posted by smackfu at 2:07 PM on February 28, 2011


There are so many fantastic answers here that it was hard to choose best answers--I may have missed a few. Thank you to everyone for your input. I read everyone's answers & checked out every breed mentioned. I particularly liked the suggestions of a Brittany or a poodle mix. Goldens are still high on our list, and so are Golden mixes. We are not considering any type of pit bull or pit bull mix, but appreciate the recommendations. Pits may well be unfairly maligned, but we rent, not own, and are at the mercy of landlord preferences. Perhaps at another point we will be able to reconsider the breed.

We are definitely going with an older rescue dog, so we have an idea of the personality. Before this post, I saw my choices as going to a county rescue (without fostering) or to a breed rescue (that fostered and had a better idea of the dog personalities). That's why I asked for breed recommendations--so I could then check out the available dogs at that breed's rescue organization. As a result of your comments, I have looked more at what is out there, and I found at least one nearby active all-breed rescue organization that fosters. I will see if there are more out there, and talk to them to see what dogs they have that might fit our requirements.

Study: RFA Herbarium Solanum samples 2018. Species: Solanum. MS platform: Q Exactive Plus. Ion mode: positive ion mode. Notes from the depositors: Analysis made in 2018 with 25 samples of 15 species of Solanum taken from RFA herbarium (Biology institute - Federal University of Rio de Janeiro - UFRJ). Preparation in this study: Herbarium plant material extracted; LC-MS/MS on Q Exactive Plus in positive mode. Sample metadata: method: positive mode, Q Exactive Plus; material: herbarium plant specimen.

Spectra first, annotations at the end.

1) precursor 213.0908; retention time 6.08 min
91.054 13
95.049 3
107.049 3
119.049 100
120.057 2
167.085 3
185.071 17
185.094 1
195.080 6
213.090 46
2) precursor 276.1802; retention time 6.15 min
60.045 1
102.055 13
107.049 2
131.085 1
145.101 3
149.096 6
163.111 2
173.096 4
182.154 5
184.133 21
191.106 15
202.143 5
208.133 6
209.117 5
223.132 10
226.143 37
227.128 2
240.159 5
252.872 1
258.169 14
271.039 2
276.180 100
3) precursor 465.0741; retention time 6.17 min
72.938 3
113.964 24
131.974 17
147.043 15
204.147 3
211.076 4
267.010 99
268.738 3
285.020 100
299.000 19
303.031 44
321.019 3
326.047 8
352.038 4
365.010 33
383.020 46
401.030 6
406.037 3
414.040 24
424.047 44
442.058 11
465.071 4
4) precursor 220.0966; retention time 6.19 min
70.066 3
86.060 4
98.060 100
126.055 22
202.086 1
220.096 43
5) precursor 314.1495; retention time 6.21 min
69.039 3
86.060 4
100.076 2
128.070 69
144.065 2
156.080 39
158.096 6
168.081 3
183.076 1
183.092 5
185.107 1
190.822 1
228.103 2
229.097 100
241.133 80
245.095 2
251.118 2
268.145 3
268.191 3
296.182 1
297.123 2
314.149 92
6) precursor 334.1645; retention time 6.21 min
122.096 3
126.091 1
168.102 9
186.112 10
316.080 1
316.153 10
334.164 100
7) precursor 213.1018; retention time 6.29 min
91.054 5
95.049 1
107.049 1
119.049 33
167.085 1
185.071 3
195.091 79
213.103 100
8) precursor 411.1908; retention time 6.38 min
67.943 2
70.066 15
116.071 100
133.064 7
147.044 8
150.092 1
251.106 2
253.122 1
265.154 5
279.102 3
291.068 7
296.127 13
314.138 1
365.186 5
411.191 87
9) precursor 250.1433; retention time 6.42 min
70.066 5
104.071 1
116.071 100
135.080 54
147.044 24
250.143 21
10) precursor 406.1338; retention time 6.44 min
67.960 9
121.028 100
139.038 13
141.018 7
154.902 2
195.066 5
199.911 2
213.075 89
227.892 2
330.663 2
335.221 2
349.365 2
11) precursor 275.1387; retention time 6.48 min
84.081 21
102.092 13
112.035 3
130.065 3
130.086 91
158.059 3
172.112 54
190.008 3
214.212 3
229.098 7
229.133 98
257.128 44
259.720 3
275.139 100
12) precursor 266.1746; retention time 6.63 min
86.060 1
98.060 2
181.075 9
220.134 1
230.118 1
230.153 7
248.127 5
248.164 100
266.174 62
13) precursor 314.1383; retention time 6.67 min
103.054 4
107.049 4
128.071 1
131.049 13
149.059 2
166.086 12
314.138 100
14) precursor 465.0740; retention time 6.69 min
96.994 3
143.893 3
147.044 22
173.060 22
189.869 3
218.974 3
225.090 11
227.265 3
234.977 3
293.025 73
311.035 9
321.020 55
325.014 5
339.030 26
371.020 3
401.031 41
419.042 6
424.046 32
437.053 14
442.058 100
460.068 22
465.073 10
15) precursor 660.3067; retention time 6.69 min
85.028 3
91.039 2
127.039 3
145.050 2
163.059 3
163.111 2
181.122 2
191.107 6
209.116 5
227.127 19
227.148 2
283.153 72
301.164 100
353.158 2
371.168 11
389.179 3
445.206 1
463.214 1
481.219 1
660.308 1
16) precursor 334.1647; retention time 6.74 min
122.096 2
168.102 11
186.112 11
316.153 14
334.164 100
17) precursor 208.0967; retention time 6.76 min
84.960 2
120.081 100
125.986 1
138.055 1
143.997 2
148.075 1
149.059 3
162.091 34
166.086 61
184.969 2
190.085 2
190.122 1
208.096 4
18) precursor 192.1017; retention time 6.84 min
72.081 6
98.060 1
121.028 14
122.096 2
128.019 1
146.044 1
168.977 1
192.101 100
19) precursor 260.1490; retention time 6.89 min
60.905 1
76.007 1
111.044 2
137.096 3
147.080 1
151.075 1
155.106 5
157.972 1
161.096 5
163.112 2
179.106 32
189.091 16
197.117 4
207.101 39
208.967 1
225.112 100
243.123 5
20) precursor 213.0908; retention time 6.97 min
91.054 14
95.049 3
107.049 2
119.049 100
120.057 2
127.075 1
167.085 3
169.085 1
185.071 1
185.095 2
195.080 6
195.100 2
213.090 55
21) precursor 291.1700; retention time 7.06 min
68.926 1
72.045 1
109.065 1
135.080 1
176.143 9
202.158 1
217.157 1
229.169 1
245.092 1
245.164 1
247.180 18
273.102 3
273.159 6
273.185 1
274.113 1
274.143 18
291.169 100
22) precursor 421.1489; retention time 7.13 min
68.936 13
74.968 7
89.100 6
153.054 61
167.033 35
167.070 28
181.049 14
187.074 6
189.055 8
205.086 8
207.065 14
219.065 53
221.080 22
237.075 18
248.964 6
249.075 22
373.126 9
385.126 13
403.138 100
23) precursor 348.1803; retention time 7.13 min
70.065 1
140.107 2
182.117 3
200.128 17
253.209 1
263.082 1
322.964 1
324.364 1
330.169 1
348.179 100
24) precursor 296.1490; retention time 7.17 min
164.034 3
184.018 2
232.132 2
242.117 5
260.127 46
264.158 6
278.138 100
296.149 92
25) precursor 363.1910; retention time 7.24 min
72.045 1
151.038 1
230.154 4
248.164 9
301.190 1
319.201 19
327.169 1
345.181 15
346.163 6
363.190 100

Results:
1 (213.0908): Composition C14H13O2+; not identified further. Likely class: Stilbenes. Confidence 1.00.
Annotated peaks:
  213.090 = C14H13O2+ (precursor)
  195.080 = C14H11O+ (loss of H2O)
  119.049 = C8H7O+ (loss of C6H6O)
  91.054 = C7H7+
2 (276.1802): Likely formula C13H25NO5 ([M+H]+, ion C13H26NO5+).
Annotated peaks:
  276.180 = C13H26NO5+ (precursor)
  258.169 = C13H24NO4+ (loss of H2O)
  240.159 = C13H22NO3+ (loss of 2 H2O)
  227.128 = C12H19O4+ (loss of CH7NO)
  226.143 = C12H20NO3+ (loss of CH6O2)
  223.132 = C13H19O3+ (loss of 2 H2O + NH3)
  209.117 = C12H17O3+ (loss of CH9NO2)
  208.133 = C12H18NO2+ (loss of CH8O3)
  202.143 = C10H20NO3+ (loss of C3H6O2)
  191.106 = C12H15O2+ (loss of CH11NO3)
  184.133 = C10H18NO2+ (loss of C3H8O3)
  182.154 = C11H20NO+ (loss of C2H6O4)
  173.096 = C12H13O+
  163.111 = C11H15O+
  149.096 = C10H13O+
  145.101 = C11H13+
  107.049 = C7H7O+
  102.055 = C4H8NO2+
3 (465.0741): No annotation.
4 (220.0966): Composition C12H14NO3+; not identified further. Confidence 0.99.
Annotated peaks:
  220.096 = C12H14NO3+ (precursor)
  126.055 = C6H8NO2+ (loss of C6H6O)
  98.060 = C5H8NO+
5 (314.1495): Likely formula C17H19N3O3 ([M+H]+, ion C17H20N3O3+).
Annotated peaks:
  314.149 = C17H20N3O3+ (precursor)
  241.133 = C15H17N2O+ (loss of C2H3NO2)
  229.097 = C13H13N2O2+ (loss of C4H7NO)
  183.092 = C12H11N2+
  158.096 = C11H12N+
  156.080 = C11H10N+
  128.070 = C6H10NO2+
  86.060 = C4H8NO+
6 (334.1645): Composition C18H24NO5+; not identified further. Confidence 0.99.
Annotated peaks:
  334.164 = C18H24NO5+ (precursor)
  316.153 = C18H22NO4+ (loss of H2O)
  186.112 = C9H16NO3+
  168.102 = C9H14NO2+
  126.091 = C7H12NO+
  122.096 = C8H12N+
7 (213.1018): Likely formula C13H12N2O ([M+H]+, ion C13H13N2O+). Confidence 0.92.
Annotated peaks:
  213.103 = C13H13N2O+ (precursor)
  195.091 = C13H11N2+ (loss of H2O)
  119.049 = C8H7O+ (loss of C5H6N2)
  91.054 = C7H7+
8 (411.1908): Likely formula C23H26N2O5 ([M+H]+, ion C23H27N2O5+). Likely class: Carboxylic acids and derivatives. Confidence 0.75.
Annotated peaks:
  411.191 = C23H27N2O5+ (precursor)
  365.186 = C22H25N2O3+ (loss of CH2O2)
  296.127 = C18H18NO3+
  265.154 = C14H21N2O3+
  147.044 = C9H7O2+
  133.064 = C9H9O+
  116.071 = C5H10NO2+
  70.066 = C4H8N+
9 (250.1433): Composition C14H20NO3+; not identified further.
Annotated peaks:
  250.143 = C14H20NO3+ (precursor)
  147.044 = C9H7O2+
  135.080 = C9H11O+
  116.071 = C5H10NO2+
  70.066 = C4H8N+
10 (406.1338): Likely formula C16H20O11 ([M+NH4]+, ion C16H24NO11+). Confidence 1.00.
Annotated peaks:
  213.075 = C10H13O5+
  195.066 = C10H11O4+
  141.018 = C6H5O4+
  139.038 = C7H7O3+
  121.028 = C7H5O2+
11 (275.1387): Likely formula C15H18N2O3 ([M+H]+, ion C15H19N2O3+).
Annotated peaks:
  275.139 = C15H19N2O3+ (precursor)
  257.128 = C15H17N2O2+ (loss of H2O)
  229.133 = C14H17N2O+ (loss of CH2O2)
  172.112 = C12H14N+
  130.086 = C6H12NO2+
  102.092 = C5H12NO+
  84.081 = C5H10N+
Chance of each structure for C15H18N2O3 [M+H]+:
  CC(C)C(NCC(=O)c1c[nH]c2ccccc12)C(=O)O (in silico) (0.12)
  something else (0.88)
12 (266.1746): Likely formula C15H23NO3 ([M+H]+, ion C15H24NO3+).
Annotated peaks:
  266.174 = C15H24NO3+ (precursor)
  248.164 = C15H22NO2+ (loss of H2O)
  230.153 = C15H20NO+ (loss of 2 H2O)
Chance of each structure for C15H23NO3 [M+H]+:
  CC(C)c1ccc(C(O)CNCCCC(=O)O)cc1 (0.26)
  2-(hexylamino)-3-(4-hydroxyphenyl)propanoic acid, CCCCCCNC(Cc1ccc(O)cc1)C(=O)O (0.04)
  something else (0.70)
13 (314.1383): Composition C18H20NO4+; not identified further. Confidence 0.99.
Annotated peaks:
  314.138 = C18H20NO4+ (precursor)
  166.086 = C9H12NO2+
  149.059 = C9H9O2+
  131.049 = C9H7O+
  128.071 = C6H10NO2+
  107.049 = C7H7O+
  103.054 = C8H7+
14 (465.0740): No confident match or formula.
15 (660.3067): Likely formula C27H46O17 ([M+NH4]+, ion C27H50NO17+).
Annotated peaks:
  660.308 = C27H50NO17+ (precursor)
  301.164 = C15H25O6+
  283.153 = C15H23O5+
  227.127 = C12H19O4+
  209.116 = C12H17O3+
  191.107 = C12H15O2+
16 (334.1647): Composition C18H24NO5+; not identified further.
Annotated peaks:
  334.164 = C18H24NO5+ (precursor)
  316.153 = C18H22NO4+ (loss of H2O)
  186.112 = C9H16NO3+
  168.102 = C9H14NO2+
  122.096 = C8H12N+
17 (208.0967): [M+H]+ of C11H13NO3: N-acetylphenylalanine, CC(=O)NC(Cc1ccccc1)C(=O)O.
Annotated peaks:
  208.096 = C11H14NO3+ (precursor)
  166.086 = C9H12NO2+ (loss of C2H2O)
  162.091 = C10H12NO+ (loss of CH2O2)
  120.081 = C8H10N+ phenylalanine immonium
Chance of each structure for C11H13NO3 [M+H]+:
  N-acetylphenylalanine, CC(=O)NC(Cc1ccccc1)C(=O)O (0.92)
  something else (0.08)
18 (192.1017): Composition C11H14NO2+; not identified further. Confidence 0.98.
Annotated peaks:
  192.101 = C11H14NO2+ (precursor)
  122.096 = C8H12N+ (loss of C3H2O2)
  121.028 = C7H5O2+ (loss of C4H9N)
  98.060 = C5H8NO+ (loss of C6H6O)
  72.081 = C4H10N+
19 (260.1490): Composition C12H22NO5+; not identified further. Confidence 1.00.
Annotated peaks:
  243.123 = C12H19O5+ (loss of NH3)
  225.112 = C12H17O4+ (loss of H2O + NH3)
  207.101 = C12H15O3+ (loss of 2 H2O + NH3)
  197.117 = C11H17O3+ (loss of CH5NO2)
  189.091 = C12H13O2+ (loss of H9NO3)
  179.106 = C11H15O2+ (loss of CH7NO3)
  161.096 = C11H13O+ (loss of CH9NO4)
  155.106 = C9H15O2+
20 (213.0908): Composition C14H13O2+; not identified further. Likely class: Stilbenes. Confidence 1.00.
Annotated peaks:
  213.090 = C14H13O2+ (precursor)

We aren't in a big rush to get a dog (but we both want one so badly!), but if we do so before the post is closed, we'll come back with pictures of our new dog. And if anyone else has any suggestions, we'll listen to them and research them too.

Thanks again.
posted by studioaudience at 3:47 PM on February 28, 2011


I just want to thank you all again for your recommendations. After much discussion and searching on petfinder.com every night, we adopted a standard poodle/cocker spaniel mix. He's about 33 pounds, 3-4 years old, well-behaved, and a sweet little gentleman. He met all of our requirements: his prey drive appears nonexistent, good with kids, friendly, okay with strangers, intelligent & eager to please, easily trainable, not aggressive or protective. We love him. Our landlord put a weight restriction of 40 pounds on our new dog, so maybe next time around we'll be able to look at a larger breed. Thanks again--we researched everything you mentioned.
posted by studioaudience at 7:22 PM on June 9, 2011


What an adorable fluffmonster.
posted by galadriel at 8:40 PM on June 9, 2011


I am so glad that it worked out for you! He sounds perfect!
posted by SuperSquirrel at 5:34 PM on June 10, 2011